The oil-rich kingdom of the UAE, which has of late earned the distinction of conducting itself as a rogue state, has seized control of the Yemeni island of Socotra, a key archipelago located near major shipping routes between the Indian Ocean States, East Asia and rest of the continents.
Last week, French-Jewish media organisation Jforum, reported that the UAE and Israel are setting up “spy bases” in Socotra and that the two nations have already deployed “espionage equipment” on the island, which is about 350 kilometres far from the Yemeni mainland.
Tel Aviv’s surveillance centres are already monitoring the actions of Houthi militants in Yemen and Iranian naval movements, as well as examining sea and air traffic in the southern region of the Red Sea. With it gaining access to the island, its network has achieved greater strategic depth in the region.
Socotra is the biggest island in the Socotra Archipelago with a length of 130 kilometres. About 60,000 people live there and it became part of unified Yemen in 1990. Between 1967 and 1990, it was part of the autonomous government of South Yemen and prior to that, between 1839 to 1967, it was a British protectorate led by the monarchs of Lahej Sultanate.
With Yemen slipping into civil war in 2015, the Saudi-led intervention added fuel to the conflict. Riyadh’s foremost ally, the UAE, which is involved in other regional conflicts, became engrossed with taking control of the island of Socotra.
Abu Dhabi has reportedly been investing in the island’s infrastructure and security since 2012 when President Abed Rabbo Mansour Hadi assumed Yemen’s presidency. That same year, Geo International, a film crew from Abu Dhabi, filmed the island for a documentary, on the orders of the kingdom. Some media reports suggest the UAE’s military came to Socotra Island along with the Emirati media crew with an unknown purpose.
In 2015, the first agent of the province of Socotra, Hashim al Saktari, revealed that Abu Dhabi “sent two people” as investors, and then “it became clear recently that they were military personnel and have come for the control of the island.”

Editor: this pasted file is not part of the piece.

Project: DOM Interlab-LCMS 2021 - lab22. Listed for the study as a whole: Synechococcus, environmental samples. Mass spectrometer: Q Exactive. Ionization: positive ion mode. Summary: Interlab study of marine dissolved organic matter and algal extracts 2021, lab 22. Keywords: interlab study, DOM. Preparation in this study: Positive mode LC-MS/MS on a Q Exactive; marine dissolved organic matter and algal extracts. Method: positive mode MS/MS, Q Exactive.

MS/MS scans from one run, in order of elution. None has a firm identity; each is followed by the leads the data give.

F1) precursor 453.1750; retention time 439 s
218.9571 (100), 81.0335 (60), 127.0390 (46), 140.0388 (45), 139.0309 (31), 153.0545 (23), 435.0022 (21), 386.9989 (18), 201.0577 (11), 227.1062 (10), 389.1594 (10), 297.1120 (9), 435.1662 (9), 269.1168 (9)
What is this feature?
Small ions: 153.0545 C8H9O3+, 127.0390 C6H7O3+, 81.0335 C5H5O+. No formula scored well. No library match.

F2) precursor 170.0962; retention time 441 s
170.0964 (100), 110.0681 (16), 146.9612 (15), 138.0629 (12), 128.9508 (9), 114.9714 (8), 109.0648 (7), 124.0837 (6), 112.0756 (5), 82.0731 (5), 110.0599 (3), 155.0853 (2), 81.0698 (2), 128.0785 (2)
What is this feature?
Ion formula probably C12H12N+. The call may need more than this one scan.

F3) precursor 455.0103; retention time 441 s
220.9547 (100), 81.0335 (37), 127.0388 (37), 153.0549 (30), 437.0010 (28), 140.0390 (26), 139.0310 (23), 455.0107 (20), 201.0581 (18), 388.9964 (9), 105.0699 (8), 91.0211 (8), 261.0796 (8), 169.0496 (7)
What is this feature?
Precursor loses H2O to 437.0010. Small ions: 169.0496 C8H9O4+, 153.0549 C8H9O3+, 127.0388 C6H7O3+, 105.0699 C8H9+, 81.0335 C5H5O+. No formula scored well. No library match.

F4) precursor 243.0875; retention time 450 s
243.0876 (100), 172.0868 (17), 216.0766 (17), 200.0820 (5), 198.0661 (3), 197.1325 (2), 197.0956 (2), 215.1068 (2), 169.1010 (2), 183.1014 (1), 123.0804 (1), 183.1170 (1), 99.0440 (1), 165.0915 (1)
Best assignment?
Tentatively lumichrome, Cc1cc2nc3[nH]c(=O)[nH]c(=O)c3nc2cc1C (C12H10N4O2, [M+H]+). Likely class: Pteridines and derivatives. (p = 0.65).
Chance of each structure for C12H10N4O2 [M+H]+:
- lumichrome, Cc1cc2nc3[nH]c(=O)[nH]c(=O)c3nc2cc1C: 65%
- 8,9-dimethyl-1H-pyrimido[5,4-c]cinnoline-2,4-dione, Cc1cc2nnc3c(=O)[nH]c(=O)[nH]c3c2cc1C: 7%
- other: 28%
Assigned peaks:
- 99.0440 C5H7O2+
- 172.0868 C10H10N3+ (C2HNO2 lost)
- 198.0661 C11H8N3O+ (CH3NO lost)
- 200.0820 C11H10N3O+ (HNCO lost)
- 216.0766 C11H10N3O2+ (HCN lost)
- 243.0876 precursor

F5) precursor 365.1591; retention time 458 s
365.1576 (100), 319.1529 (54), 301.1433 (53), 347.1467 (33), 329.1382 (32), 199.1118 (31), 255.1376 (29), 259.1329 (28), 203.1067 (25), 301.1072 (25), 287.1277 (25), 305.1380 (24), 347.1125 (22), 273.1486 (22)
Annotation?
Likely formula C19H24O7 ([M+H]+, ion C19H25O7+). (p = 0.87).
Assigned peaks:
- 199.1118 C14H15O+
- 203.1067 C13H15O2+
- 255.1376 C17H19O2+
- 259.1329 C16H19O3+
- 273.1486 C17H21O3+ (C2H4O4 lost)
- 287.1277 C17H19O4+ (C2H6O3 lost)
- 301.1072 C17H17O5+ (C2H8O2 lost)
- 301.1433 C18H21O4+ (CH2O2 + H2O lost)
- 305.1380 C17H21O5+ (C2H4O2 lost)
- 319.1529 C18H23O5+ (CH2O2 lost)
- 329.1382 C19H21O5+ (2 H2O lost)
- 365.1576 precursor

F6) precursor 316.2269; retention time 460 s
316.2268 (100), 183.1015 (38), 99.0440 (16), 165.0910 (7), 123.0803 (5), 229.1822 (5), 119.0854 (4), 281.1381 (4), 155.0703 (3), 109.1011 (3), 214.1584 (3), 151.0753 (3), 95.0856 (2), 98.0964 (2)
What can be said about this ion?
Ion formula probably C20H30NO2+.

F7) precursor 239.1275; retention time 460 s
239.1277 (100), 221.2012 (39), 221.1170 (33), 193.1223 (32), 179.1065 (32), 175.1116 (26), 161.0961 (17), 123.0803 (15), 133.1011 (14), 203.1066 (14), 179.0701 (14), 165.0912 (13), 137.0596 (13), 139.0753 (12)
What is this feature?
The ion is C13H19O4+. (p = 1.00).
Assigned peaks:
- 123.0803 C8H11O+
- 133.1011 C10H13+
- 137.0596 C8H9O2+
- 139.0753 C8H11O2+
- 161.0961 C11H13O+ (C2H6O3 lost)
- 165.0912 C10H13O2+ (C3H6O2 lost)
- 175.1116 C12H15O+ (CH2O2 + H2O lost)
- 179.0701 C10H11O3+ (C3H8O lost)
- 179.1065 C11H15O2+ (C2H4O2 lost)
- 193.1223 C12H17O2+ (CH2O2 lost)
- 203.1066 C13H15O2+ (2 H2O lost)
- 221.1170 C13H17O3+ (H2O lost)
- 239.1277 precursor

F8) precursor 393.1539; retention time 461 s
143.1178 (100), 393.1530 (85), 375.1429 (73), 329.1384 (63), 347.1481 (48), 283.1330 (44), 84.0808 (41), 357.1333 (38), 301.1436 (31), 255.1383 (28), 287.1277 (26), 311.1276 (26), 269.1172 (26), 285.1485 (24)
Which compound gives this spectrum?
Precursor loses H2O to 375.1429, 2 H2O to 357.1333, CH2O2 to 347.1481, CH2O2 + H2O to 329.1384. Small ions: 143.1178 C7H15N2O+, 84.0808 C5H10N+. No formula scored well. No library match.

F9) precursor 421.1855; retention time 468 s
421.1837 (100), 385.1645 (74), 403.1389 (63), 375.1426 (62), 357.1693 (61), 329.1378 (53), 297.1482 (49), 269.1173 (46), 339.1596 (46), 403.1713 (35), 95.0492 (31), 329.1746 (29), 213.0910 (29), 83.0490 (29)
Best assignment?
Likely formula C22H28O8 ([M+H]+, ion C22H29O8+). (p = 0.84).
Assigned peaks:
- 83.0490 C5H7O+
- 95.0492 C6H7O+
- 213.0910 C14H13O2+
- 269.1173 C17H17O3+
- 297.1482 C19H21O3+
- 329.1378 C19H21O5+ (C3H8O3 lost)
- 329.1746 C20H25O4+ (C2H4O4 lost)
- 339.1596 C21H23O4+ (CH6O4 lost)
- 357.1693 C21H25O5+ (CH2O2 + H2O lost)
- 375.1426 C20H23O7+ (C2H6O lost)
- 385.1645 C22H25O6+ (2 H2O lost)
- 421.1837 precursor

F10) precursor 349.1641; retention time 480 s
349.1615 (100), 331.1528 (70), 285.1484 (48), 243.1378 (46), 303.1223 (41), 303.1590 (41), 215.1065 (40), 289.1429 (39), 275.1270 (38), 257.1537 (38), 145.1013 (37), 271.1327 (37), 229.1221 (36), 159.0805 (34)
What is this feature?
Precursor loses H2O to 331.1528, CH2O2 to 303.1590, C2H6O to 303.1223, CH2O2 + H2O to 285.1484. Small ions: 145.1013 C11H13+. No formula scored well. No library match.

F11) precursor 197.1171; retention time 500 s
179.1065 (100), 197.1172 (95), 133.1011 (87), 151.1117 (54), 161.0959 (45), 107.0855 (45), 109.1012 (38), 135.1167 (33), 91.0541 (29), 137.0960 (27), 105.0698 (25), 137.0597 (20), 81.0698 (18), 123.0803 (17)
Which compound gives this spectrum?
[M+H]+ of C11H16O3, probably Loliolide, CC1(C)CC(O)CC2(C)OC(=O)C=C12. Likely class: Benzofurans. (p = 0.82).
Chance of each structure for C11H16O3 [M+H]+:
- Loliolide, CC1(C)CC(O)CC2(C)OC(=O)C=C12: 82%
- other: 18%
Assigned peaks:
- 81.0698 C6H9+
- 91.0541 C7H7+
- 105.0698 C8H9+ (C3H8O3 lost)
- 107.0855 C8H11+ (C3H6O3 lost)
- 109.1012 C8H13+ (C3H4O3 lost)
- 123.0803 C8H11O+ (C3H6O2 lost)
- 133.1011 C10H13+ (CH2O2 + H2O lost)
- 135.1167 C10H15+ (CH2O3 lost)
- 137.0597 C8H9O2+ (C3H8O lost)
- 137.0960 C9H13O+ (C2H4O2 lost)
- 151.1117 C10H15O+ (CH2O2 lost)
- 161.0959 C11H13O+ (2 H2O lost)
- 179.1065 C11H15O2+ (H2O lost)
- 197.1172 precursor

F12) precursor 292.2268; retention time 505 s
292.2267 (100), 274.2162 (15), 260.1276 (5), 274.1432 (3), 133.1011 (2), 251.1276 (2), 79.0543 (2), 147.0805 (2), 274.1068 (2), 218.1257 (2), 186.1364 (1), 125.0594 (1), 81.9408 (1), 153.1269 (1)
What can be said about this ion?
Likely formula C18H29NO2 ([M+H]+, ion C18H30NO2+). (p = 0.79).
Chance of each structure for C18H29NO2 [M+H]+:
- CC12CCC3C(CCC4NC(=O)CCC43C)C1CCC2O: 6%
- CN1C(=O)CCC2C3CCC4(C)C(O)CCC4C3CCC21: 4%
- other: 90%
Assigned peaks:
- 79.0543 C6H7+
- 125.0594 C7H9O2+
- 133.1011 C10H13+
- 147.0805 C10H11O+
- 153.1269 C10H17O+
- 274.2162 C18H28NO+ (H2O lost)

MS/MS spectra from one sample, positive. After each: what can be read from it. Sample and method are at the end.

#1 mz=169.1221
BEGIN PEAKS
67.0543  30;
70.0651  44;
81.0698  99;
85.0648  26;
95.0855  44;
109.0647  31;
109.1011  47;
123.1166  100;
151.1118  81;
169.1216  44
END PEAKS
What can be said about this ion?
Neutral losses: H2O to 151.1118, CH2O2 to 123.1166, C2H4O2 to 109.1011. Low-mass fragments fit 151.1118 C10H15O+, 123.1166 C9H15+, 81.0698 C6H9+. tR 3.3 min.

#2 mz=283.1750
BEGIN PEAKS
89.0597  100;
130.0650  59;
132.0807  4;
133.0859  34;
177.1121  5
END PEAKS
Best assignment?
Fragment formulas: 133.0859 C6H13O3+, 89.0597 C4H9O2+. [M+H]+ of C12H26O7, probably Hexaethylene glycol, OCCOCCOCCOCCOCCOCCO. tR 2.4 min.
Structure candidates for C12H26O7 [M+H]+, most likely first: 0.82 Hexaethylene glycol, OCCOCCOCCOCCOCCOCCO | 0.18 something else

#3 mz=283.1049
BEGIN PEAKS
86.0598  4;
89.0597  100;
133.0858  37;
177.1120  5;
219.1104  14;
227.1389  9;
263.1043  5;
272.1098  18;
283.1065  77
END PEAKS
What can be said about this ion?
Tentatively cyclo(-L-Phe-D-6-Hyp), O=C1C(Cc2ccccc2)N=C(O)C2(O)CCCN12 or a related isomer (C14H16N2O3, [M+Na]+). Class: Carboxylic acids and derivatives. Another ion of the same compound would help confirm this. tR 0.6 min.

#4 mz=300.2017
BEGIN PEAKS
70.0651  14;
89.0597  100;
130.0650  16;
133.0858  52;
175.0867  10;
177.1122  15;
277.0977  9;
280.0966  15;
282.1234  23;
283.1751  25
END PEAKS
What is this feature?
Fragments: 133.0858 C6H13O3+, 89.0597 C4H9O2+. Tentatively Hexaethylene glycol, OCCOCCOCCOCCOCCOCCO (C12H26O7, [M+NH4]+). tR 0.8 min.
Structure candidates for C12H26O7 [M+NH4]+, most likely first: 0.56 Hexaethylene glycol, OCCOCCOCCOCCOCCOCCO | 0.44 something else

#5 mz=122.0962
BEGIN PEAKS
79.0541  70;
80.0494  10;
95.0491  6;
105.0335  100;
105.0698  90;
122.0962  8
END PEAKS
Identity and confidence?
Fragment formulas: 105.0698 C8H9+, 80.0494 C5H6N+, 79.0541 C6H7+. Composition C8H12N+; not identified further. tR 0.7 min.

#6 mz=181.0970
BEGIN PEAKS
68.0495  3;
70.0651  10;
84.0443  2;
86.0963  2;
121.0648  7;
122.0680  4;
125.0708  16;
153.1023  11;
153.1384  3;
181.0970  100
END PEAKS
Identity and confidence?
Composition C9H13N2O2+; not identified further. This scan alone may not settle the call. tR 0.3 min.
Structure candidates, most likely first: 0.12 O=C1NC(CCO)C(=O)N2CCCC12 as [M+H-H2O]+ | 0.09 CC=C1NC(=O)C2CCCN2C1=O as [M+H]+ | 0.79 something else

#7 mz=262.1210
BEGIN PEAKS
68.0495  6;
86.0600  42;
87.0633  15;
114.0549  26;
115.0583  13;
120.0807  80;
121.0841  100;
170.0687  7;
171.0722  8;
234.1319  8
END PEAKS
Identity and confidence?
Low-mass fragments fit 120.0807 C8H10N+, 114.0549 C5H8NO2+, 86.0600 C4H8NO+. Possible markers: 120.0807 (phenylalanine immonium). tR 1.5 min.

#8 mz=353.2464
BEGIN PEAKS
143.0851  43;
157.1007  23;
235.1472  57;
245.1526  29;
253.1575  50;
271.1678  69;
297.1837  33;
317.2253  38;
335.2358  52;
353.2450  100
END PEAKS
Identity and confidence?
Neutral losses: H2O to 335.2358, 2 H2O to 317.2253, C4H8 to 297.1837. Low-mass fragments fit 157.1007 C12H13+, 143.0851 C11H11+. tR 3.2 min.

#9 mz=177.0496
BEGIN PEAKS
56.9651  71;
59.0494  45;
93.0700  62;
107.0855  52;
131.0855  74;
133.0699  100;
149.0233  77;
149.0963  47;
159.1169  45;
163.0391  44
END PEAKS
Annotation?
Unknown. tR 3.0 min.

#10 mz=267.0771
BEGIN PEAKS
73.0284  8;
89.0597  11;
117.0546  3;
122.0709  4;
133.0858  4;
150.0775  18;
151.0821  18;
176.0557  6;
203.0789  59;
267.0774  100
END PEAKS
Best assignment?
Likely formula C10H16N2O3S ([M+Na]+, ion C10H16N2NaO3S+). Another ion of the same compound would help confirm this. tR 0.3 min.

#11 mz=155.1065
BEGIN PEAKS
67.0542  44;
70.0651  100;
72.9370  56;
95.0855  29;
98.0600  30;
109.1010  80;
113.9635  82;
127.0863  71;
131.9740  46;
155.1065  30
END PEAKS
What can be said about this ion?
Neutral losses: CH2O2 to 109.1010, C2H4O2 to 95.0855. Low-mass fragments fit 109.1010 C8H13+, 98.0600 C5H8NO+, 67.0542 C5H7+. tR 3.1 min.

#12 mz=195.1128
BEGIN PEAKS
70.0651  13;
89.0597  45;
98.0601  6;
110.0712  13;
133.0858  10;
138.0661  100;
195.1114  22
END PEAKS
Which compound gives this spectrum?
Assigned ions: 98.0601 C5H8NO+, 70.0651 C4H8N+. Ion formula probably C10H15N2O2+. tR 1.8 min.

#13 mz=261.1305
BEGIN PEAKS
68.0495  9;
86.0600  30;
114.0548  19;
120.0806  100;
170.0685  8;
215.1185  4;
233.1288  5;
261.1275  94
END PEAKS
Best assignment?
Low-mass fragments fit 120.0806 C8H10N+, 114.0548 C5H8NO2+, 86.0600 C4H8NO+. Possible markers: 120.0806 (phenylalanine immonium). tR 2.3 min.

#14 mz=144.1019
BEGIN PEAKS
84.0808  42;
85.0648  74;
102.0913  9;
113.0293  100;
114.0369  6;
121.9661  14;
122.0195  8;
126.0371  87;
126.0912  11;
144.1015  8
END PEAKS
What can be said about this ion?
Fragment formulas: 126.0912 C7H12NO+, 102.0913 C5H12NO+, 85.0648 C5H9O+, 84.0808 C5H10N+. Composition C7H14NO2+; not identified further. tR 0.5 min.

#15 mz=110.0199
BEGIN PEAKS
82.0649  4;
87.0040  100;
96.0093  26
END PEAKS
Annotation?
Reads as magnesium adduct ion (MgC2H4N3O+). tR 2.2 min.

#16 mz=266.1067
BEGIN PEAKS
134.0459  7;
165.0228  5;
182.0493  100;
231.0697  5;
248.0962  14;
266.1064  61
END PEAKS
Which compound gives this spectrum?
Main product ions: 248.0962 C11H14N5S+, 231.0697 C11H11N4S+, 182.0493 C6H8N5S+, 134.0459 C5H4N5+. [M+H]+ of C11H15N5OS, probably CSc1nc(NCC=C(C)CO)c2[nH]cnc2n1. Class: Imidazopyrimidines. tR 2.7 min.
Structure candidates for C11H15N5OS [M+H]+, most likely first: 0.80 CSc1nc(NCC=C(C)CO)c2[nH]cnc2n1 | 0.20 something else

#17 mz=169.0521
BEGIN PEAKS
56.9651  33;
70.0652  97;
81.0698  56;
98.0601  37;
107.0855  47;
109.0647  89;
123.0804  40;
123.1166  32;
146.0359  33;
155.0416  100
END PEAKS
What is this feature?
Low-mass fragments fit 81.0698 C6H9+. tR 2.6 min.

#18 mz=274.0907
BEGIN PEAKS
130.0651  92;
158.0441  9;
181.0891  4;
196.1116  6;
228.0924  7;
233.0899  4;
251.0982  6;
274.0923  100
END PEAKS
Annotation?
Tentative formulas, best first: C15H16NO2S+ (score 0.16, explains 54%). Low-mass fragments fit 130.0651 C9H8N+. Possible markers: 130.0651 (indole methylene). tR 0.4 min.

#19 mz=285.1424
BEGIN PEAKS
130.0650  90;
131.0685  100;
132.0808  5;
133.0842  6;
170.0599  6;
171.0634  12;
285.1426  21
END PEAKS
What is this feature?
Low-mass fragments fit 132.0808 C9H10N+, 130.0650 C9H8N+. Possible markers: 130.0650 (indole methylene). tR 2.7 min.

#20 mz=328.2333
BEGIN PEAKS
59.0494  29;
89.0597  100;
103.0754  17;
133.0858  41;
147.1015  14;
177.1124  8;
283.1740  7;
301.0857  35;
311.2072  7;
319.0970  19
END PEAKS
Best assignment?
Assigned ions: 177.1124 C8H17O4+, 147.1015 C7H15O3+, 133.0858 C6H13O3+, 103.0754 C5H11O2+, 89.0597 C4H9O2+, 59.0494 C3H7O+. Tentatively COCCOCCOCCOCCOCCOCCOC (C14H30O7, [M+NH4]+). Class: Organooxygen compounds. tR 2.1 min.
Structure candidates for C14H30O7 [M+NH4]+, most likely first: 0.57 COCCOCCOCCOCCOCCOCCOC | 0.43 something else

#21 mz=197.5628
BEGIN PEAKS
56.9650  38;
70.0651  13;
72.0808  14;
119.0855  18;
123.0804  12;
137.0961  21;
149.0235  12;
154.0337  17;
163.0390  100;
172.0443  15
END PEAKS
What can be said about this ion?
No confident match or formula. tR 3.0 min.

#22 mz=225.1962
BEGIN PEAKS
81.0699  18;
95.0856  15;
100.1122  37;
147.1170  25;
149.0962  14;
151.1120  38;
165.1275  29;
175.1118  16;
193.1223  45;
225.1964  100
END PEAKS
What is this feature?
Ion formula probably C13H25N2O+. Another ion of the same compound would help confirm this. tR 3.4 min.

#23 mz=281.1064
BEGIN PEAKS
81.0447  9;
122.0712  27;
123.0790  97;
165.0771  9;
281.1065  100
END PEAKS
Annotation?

The Saudi-led military intervention in Yemen in 2015 paved the way for the UAE to sign a deal with the Hadi government and reportedly leased the island for 99 years.
Since then, the UAE has quietly stepped up its activities on the island, pumping in money to help its people overcome economic turmoil. In October 2016, the 31st plane was filled with two tons of medical and other aid, and it departed from Abu Dhabi to land in Socotra.
The Khalifa Bin Zayed Al-Nahyan Foundation and Emirates Red Crescent built an Abu Dhabi-supported hospital on the island. The UAE also helped to construct a residential community on the island.
In 2017, more than $2 billion was already invested by the UAE into Yemen out of which millions went to the island. Afterwards, the governor of the Socotra Island pledged his support to the Southern Transitional Council (STC) which is backed by Abu Dhabi.
With the STC taking control over Aden in late 2017, STC leader Aidarus al-Zoubaidi held meetings with the UAE to discuss the situation in Yemen and Aden. Then, Abu Dhabi allegedly started deploying military assets to the Island.
At that time, The Independent reported that its writers came ashore from a cement cargo ship from Oman in which they found the UAE had all but annexed this sovereign piece of Yemen, building a military base, setting up communications networks, conducting its own census and inviting Socotra residents to Abu Dhabi by the planeload for free health care.
Since Riyadh and Abu Dhabi have been positioning themselves to become major powerhouses in the wider region, Saudi Arabia is aware of the importance of controlling the Red Sea trade which might enable it to export oil in case Iran denies access to the Persian Gulf by blocking the Strait of Hormuz.
Like Saudi Arabia, Abu Dhabi also recognises the importance of controlling the Red Sea trade by having access to the Bab El Mandeb Strait.
Despite the reported leasing of Socotra Island in April 2018, the government of Yemen has condemned the takeover as “an act of aggression”.
“For the UAE, controlling Socotra means strengthening its commercial and military projection in the Indian Ocean, thus emphasising its rising inter-regional prestige. For Saudi Arabia, reducing the Emirati influence in Socotra means re-affirming Riyadh’s leading role not only in the military coalition for Yemen but also with regard to the inter-state balance in the Gulf region,” said Eleonora Ardemagni, who is an Associate Research Fellow at ISPI.
Since the UAE started backing separatist militias in Yemen, London-based STC Spokesperson, Saleh Alnoud, in a previous conversation with TRT World, said, “We should not shy away from the possible solution of a two-state solution. That is not something people should fear whether in the north of Yemen or in the region or internationally.”